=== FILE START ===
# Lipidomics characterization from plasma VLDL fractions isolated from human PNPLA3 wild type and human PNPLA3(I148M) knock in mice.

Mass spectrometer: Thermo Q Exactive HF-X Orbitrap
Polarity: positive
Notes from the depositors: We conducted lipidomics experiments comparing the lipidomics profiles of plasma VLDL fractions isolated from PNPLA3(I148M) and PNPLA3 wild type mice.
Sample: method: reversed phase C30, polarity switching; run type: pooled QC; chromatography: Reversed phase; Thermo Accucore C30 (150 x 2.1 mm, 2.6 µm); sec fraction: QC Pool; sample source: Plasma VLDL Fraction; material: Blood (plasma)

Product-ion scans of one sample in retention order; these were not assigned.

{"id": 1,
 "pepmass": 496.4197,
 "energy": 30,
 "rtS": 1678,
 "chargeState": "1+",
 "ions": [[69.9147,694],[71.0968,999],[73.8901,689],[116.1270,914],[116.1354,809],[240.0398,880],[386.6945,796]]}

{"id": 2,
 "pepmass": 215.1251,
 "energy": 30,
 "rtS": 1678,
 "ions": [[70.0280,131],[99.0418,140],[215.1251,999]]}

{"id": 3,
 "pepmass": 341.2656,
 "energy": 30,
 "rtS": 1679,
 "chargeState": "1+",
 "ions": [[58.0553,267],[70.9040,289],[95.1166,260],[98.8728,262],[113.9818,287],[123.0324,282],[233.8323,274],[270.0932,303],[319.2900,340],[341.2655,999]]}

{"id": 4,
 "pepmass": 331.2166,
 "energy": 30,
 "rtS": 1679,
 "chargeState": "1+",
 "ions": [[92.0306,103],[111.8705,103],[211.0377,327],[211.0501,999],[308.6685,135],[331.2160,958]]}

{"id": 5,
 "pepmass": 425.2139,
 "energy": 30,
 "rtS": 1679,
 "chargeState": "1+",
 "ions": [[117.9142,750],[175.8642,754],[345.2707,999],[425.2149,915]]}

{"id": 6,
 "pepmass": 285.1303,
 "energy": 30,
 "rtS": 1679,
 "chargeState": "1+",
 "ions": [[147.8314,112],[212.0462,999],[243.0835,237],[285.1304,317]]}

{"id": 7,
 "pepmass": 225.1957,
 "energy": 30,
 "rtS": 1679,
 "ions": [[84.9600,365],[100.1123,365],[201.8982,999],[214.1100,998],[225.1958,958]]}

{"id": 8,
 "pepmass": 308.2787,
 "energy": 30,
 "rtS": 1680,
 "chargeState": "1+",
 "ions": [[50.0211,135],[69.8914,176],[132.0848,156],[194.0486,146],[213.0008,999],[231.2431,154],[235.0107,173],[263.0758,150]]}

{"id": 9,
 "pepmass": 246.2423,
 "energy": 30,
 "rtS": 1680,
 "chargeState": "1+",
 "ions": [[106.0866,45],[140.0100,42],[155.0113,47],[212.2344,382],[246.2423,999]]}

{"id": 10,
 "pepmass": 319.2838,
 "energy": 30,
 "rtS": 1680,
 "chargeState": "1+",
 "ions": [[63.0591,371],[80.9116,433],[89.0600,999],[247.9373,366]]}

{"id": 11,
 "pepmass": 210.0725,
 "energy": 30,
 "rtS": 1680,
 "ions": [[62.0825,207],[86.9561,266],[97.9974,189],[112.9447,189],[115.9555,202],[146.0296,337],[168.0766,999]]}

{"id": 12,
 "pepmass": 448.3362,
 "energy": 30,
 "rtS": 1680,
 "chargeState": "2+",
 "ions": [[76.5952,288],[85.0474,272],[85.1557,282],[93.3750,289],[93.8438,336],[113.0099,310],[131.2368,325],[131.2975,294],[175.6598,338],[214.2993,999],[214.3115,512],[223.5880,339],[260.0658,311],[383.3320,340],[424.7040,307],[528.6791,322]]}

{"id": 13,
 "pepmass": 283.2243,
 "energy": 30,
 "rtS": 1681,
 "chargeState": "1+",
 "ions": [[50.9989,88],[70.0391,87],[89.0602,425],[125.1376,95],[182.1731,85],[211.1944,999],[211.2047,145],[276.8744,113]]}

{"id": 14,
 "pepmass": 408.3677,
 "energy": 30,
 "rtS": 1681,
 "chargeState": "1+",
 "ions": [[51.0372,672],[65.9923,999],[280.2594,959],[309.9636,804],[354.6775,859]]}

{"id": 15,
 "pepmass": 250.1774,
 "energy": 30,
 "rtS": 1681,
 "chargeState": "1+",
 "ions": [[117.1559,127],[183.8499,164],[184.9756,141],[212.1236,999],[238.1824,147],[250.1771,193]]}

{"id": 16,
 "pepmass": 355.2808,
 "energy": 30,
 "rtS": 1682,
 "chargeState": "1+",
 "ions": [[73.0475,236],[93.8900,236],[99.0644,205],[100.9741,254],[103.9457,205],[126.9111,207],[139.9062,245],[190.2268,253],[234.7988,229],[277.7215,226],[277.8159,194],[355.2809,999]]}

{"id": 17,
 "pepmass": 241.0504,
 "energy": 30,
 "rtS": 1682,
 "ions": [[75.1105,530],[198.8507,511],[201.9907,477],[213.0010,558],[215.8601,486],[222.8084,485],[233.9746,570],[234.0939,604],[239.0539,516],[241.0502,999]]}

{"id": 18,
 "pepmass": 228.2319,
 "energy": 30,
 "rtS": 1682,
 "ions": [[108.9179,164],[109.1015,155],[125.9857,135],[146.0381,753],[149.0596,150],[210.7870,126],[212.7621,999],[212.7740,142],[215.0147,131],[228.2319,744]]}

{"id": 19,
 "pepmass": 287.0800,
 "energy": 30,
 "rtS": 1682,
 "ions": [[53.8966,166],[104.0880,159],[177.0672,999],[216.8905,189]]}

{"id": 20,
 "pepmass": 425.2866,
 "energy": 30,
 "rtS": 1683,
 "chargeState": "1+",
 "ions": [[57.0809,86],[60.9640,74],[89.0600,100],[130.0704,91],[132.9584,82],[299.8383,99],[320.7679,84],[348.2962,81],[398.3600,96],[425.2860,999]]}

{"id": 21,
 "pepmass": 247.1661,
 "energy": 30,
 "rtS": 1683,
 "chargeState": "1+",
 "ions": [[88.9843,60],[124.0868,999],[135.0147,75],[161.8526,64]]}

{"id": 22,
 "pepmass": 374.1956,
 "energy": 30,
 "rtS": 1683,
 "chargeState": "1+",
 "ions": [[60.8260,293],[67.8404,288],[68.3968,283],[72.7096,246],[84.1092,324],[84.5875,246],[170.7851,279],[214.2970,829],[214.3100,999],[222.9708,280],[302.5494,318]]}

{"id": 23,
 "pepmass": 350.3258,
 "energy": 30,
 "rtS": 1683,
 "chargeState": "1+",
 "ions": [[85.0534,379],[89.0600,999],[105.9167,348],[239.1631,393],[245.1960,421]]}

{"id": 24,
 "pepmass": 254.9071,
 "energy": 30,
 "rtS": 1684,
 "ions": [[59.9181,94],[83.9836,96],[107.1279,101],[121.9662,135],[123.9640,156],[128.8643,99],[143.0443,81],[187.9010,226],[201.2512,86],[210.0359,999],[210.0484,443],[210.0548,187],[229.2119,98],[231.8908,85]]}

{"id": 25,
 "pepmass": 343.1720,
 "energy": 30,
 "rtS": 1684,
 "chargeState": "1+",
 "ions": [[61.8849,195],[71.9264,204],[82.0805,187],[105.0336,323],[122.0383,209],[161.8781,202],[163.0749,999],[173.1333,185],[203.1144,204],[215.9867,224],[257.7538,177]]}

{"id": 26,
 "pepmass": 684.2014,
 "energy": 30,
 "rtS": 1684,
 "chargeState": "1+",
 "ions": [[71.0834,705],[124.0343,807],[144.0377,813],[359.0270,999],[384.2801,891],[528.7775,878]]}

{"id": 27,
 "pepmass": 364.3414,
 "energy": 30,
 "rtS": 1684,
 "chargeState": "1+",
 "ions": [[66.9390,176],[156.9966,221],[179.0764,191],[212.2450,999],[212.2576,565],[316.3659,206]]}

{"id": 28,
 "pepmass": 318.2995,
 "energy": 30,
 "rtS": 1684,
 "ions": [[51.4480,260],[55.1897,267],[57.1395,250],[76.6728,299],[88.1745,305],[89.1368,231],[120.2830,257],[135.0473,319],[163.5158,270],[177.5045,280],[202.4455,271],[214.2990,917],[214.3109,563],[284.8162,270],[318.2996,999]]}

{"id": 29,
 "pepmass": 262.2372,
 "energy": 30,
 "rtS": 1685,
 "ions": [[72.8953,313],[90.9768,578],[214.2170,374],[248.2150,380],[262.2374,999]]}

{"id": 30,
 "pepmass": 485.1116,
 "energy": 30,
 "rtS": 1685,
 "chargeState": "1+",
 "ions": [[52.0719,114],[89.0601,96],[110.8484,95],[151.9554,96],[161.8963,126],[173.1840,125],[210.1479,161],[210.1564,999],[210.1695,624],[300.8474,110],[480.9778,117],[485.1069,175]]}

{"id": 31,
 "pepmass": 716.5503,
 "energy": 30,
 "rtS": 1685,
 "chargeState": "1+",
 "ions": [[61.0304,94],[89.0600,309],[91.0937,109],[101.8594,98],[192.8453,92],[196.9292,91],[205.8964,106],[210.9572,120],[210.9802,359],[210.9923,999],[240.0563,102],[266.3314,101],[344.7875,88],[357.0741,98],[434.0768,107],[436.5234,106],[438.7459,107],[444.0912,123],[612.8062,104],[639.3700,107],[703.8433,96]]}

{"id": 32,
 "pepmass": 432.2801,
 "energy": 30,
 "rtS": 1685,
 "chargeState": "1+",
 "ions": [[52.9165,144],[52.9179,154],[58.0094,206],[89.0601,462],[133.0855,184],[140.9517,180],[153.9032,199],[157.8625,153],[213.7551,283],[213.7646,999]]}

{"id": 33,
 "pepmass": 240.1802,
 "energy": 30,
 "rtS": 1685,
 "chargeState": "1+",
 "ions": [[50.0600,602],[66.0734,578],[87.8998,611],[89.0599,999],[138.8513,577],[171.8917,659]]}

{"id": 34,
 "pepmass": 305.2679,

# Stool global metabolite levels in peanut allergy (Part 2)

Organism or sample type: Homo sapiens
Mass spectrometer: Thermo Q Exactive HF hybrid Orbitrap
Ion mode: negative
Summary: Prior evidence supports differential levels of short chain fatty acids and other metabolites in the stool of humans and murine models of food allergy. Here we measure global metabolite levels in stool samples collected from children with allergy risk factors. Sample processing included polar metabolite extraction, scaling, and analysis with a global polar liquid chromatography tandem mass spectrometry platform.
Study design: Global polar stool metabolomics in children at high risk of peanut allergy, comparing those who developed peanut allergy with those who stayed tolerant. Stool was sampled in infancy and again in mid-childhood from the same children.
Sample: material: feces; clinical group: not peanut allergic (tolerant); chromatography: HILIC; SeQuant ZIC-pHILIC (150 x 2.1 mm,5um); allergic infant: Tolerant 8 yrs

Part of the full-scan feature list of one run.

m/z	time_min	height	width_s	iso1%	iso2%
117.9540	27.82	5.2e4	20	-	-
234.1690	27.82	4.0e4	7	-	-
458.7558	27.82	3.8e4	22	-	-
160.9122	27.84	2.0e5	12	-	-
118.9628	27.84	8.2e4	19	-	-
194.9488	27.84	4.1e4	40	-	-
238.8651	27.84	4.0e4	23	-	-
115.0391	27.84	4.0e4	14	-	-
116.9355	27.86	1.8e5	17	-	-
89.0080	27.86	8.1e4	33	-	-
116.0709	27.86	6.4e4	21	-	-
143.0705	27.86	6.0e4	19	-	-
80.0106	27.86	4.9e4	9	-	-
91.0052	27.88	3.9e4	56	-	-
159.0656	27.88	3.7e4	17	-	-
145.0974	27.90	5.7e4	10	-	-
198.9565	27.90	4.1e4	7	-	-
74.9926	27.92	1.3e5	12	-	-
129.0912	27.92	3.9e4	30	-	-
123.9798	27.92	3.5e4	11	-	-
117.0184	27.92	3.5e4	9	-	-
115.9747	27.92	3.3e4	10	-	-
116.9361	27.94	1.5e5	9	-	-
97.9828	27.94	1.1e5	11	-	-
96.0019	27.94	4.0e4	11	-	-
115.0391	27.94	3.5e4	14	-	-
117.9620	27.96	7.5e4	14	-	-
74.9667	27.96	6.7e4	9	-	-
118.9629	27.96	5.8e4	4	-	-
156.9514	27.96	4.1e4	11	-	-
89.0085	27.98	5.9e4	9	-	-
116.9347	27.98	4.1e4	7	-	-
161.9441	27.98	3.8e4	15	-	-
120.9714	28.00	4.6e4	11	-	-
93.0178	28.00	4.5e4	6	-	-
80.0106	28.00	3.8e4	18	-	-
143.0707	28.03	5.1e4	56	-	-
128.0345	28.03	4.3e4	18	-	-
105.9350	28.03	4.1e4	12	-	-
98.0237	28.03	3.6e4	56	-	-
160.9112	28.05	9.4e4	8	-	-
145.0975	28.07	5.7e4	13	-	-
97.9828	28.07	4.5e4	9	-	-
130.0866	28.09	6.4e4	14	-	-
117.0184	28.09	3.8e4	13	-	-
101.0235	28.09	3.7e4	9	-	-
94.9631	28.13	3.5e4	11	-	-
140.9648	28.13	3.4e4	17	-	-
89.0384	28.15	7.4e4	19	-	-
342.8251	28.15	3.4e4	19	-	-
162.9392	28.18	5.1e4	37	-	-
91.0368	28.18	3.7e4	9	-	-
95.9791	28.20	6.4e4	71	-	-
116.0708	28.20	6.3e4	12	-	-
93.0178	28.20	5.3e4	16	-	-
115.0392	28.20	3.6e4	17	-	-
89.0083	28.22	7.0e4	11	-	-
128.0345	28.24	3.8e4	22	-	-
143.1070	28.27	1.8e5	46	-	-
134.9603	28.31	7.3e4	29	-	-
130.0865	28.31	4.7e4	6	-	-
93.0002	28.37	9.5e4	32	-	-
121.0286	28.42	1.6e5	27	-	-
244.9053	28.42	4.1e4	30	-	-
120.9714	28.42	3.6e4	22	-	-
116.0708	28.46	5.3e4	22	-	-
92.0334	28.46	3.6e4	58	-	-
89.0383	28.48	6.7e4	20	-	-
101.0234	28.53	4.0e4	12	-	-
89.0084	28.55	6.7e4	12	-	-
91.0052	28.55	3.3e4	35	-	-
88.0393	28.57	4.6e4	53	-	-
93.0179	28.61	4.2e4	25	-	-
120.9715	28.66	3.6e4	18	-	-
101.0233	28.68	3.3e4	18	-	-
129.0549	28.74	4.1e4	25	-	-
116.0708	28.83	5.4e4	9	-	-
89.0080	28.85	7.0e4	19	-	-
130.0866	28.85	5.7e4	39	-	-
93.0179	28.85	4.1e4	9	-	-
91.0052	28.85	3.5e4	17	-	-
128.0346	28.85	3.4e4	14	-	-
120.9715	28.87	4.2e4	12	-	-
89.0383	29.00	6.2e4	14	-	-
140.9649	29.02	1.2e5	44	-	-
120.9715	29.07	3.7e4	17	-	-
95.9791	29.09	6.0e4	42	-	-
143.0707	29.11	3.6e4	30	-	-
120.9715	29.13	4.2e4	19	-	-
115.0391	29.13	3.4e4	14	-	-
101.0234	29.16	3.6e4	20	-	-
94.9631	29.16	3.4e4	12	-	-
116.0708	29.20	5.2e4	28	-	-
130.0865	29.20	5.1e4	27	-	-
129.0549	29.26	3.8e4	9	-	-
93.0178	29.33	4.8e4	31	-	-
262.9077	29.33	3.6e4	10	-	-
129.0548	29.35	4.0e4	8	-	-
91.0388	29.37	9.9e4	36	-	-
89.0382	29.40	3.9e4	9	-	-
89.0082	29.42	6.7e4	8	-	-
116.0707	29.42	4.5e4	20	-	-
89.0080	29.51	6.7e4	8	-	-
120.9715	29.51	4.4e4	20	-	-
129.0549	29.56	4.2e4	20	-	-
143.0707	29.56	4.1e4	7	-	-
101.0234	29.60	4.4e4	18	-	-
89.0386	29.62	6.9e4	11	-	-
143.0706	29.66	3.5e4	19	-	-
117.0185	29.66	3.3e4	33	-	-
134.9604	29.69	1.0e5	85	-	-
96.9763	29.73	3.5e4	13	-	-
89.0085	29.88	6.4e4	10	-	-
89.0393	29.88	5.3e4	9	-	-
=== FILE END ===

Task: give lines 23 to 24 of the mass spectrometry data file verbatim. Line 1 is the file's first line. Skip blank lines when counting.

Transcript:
 "ions": [[58.0553,267],[70.9040,289],[95.1166,260],[98.8728,262],[113.9818,287],[123.0324,282],[233.8323,274],[270.0932,303],[319.2900,340],[341.2655,999]]}

{"id": 4,